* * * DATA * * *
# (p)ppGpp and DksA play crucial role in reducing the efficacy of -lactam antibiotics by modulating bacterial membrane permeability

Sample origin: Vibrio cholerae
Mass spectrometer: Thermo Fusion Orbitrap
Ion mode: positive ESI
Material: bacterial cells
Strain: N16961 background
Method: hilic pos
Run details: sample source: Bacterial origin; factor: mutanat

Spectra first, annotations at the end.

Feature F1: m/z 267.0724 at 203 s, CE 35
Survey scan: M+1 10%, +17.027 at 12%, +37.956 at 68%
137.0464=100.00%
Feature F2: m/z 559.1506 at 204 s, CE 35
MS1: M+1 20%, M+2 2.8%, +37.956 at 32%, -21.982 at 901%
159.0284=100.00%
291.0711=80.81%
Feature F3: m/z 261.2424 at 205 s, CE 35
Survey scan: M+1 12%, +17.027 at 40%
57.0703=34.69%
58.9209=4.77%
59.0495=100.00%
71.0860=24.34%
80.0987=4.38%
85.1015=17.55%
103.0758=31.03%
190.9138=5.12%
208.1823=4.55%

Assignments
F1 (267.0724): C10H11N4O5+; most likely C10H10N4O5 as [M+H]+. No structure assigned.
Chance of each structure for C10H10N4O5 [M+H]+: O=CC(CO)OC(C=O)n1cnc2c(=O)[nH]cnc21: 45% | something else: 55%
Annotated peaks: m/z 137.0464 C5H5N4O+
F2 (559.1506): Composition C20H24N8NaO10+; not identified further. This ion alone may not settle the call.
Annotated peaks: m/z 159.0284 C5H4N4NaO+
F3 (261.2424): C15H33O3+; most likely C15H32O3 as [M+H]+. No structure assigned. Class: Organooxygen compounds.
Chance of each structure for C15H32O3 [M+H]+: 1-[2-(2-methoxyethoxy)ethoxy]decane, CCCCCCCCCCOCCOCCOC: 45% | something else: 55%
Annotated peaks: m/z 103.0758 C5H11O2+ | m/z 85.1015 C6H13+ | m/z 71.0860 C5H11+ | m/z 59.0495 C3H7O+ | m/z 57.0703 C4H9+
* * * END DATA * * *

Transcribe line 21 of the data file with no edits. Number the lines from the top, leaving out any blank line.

59.0495=100.00%